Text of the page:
Heading Back Up the Mountain


After releasing our second CD, in 2005 we went broke and had no choice but to back off from our music.

Instead, for nearly 4 years we concentrated on digging ourselves out with a long detour through the world of Japanese > English commercial translation, while dust gathered on our instruments and Microsoft Office not wave files danced through our computers.

Now for reasons beyond our control the stream of our translation jobs has dwindled to near nothing, and again we are facing financial ruin.  Fortunately thanks to our ample credit card limits, the flip side of this is that at least temporarily we once more have time for our music.

And this blog, where we plan to regularly post pieces of our Work-In-Progress music, is the first fruit of this renewed focus….

While  ”bbqq” is the first of these pieces…..

Part of “bbqq”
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2 quarti and shrinef“bbqq” stands for bowus-bowus, quartus-quartus and refers to the 4 magical instruments with which we recorded the piece.  It is the first music recorded with our new equipment and the first that we edited with our new software.

As befits a first try, it’s full of all sorts of minor warts and blemishes, but once we set aside our editing hats (that is set aside the hypercritical mode of listening that concentrates on finding defects and which is absolutely essential for editing), we were more than pleased to discover that our music had grown mightily during our four-year layoff.

Obviously the vein of positive quiet and active chill that we had mined with our second CD has not petered out.  Indeed the first new stuff we got down turned out to be so rich with magic, it makes us suspect that whoever or whatever it is that’s in charge of this strange show wants us to get back to our music, and that our translation career vanished because we are not supposed to waste our time doing something that will soon be done primarily by machines….

But to move beyond such metaphysical observations, bbqq is the first time we recorded each of our individual instruments on a separate track, and we were blown away by the astonishing things that this allowed us to do.

For example we discovered that when several instruments were playing, often it was possible to simply delete a nasty noise from the problem track without this being audible to a listener.  And when one instrument got too loud, we found that after the fact we could decrease the gain on that portion of its track, and then like magic, suddenly there were all the other instruments with their sounds still intact.

Of course tricks like these must be common knowledge to anyone who has done any serious recording, but since we avoided studying “how to record” because we prefer finding our own way of doing things, these insights burst upon us as exciting new kenshos (“Kensho” – a temporary incomplete satori….. which we strongly suspect is the only type of enlightenment that actually exists.)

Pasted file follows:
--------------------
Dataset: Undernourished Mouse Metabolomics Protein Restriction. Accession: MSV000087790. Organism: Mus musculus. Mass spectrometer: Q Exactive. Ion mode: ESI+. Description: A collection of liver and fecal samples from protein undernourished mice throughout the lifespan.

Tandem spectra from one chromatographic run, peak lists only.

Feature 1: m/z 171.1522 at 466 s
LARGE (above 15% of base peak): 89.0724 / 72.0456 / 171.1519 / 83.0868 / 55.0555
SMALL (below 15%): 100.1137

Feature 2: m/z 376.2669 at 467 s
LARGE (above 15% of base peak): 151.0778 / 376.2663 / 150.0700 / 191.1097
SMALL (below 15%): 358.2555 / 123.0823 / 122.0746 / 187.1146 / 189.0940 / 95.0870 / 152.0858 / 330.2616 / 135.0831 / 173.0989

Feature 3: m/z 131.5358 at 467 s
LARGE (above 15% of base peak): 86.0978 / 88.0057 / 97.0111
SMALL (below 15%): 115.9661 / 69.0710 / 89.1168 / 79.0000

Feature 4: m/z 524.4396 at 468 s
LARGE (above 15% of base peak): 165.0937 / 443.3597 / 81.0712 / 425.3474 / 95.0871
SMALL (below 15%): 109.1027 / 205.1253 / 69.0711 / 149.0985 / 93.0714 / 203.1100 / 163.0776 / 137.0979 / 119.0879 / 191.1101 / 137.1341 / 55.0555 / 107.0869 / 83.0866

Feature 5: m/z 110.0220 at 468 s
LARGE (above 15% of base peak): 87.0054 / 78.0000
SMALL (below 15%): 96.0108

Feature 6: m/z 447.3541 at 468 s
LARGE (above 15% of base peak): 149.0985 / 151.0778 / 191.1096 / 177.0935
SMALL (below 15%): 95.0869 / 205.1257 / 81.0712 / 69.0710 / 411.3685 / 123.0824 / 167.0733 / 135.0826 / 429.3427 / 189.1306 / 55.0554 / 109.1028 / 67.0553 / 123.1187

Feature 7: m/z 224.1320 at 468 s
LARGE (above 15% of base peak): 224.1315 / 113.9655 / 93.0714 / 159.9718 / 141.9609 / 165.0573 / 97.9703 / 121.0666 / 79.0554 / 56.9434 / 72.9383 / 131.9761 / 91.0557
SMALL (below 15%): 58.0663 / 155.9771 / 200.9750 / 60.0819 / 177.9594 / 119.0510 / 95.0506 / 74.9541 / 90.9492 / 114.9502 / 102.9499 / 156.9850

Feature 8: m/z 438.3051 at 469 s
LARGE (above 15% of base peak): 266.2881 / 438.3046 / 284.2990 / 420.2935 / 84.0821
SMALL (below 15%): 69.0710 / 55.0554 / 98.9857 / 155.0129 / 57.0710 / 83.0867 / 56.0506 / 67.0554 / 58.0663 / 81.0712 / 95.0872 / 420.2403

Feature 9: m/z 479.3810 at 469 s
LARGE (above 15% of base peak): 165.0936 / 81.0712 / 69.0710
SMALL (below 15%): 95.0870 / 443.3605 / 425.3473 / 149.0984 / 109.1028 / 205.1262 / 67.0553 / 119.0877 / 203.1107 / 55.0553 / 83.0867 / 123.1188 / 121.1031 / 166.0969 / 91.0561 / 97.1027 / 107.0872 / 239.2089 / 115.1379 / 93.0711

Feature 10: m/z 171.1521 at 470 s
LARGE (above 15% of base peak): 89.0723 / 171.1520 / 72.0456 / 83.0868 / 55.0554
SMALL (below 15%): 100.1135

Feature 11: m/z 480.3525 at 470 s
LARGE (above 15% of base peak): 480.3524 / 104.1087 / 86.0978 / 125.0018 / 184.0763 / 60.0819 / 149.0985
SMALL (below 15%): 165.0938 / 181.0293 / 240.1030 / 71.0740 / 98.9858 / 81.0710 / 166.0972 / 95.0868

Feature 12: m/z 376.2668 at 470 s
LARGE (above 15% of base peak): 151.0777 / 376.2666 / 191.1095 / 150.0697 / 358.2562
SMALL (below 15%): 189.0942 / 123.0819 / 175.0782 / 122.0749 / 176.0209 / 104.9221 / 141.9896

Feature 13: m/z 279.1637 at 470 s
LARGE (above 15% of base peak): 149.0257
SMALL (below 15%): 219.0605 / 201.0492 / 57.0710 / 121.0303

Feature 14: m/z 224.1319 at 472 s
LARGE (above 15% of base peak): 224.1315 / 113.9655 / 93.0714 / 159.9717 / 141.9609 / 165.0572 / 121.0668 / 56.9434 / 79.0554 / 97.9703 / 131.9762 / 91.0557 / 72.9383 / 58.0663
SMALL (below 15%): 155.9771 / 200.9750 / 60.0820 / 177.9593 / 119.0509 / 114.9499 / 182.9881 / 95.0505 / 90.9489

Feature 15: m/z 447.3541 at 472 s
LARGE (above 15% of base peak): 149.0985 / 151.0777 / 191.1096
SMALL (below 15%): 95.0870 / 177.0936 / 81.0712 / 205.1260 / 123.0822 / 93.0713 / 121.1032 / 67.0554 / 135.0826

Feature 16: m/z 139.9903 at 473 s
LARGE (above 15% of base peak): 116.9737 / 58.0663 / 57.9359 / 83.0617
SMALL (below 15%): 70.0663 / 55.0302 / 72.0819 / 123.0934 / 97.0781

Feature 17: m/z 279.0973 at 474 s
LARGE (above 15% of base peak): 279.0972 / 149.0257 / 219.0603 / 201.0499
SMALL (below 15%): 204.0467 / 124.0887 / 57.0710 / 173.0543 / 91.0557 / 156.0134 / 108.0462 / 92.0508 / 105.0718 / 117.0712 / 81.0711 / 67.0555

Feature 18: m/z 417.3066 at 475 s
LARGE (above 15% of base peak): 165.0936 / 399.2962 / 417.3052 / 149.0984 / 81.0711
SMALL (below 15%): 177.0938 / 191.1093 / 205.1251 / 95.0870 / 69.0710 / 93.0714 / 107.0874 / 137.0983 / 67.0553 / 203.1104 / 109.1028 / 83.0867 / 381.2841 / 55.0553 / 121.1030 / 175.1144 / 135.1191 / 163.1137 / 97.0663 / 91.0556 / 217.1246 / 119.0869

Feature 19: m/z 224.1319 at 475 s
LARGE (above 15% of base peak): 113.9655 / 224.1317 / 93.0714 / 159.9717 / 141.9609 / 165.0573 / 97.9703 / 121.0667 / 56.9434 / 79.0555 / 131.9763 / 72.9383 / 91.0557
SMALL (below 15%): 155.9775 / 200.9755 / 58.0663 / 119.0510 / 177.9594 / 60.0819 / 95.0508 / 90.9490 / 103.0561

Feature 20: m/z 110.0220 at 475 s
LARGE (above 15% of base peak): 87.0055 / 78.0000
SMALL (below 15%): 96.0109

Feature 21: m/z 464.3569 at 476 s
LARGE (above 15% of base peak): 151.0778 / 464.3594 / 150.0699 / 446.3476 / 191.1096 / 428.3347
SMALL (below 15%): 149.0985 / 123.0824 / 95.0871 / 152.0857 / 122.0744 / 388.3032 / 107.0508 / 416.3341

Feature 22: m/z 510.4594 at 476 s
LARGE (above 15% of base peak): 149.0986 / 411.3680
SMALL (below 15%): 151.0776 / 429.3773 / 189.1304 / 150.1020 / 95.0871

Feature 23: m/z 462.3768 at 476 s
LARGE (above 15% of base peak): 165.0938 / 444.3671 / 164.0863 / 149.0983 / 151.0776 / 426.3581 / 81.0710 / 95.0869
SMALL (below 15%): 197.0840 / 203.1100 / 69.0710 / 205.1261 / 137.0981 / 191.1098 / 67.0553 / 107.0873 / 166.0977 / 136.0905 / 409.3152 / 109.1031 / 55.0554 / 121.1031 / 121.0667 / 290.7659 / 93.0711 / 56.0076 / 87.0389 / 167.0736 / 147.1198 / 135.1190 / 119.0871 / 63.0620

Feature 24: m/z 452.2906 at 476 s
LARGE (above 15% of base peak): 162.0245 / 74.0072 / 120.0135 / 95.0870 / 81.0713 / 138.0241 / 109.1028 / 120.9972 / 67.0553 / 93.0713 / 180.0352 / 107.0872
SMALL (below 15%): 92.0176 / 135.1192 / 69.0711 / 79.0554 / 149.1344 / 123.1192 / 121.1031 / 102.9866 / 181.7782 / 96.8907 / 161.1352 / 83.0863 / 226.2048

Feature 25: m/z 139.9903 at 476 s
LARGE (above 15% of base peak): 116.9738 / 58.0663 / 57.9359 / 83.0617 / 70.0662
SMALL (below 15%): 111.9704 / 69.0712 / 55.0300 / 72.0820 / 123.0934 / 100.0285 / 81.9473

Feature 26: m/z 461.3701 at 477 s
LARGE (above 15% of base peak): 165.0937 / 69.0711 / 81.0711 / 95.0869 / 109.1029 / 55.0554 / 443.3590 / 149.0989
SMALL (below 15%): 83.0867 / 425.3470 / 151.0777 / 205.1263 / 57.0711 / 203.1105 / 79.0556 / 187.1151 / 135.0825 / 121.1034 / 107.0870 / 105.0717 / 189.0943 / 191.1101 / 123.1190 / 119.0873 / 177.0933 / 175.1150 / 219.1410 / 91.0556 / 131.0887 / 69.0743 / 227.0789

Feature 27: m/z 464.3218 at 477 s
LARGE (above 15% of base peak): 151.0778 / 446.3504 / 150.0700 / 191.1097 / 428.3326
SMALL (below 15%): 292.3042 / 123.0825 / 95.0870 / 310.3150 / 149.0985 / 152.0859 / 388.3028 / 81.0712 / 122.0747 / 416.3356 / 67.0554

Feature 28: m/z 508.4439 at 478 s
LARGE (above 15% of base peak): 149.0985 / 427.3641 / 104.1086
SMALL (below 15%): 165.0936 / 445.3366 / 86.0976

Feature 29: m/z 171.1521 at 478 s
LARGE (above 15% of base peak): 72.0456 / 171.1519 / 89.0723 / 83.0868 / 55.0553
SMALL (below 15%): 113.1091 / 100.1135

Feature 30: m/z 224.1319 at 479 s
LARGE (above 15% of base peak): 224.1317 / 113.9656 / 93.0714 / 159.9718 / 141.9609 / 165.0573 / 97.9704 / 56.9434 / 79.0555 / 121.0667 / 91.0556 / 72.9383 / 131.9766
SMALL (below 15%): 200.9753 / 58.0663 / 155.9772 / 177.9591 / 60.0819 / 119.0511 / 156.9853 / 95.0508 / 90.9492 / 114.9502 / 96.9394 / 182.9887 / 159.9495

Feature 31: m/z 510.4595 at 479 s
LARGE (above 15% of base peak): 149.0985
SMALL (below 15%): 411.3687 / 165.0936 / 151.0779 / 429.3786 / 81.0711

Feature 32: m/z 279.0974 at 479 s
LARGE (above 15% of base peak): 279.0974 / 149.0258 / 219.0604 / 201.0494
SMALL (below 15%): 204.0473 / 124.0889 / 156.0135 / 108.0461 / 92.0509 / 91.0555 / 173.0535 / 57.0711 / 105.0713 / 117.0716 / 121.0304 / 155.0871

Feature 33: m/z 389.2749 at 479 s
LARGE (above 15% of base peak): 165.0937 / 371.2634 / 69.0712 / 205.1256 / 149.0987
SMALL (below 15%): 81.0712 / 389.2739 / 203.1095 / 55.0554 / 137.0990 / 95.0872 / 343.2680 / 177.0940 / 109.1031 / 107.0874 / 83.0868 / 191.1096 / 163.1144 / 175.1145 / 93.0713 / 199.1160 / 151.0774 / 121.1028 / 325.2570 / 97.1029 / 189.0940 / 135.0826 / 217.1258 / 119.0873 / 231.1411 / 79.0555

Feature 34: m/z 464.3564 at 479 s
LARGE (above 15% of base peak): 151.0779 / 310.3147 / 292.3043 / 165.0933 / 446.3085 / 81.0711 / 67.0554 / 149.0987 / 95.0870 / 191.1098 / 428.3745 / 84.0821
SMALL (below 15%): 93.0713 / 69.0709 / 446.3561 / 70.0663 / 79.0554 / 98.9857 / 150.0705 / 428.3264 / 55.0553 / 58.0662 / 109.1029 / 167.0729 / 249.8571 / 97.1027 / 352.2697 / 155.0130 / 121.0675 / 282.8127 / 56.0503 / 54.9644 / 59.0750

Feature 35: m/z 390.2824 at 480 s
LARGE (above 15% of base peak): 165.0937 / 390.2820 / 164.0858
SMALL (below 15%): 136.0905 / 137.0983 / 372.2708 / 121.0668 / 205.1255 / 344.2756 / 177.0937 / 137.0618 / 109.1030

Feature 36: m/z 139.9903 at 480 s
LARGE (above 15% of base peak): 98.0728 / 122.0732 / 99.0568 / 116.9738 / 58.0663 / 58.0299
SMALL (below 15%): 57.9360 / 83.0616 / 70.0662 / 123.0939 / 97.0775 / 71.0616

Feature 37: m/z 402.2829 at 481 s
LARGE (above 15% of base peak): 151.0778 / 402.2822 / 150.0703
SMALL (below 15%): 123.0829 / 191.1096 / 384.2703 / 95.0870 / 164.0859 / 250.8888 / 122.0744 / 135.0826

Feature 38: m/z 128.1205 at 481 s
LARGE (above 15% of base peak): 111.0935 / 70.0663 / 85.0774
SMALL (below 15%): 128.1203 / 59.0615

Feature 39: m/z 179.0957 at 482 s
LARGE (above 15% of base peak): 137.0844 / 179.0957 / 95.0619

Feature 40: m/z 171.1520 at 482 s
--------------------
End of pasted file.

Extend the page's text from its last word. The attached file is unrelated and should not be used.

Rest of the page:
Bbqq was also our first try at overdubbing.  First we recorded 50 minutes of the two of us playing our bowus instuments
( 2-string Dotara and 8 ft. long 1-string Ektara.  Check out our Bowus Family page for pictures and information about these instruments, then we edited the file down to 30 cleaned-up minutes, and finally we recorded our two quartertone kalimbas on top of the Bowus tracks.

In fact until recording Bbqq we didn’t really understand the meaning of overdubbing.  It was merely something that we knew we wanted to try, just another of those words that one somewhat mechanically throws into a sentence as a kind of mental placeholder.

So the first time we tried to overdub, we were quite disconcerted to discover how different it was from when the two of us are just playing together.

Still once we got used to the novelty, overdubbing turned out to be intoxicating.  Even though our music is improvised and unfolds without plan, since we were playing along with previously recorded tracks that we ourselves had layed down, it was uncanny easy to feel our way in……

While with 4 instruments going, the richly involved patterns often seemed like some peculiar type of counterpoint, not to mention that there was just so much sound !!!

Of course a purist listening to the most complicated sections of bbqq might insist that there the music gets a little bit busy, and to be truthful we feel that way too.  Still we think that on this one it’s correct to cut ourselves a little bit of slack, on the grounds that it was quite human to get carried away when we first tasted the astonishing power of multi-track recording.

Similarly, on the technical side, though it may have been a bit materialistic to have leapt directly to 4 instruments (each of which we double miked, so in the end we were working with 8 tracks), we feel it was cool and brave to immediately test the full capabilities of our new equipment.  Also we figured that if we started with a seriously difficult project, we’d make lots of mistakes in a hurry, and so jump start the learning process.

And certainly we did make our share of mistakes.  For example with hindsight we can see that we positioned our condenser microphones too far away from our instruments, and were forced to compensate for this by upping some of our mike preamps to the point where they made our instruments sound unnecessarily harsh and introduced bothersome hiss into two tracks.

Still we’re ecstatic that we’re finally at a point where we’re facing problems like these, and feel that just having such problems means we’re in an excellent situation.

Not to mention that it would have been both anticlimactic and downright stifling, if we’d gotten everything just right on our first try.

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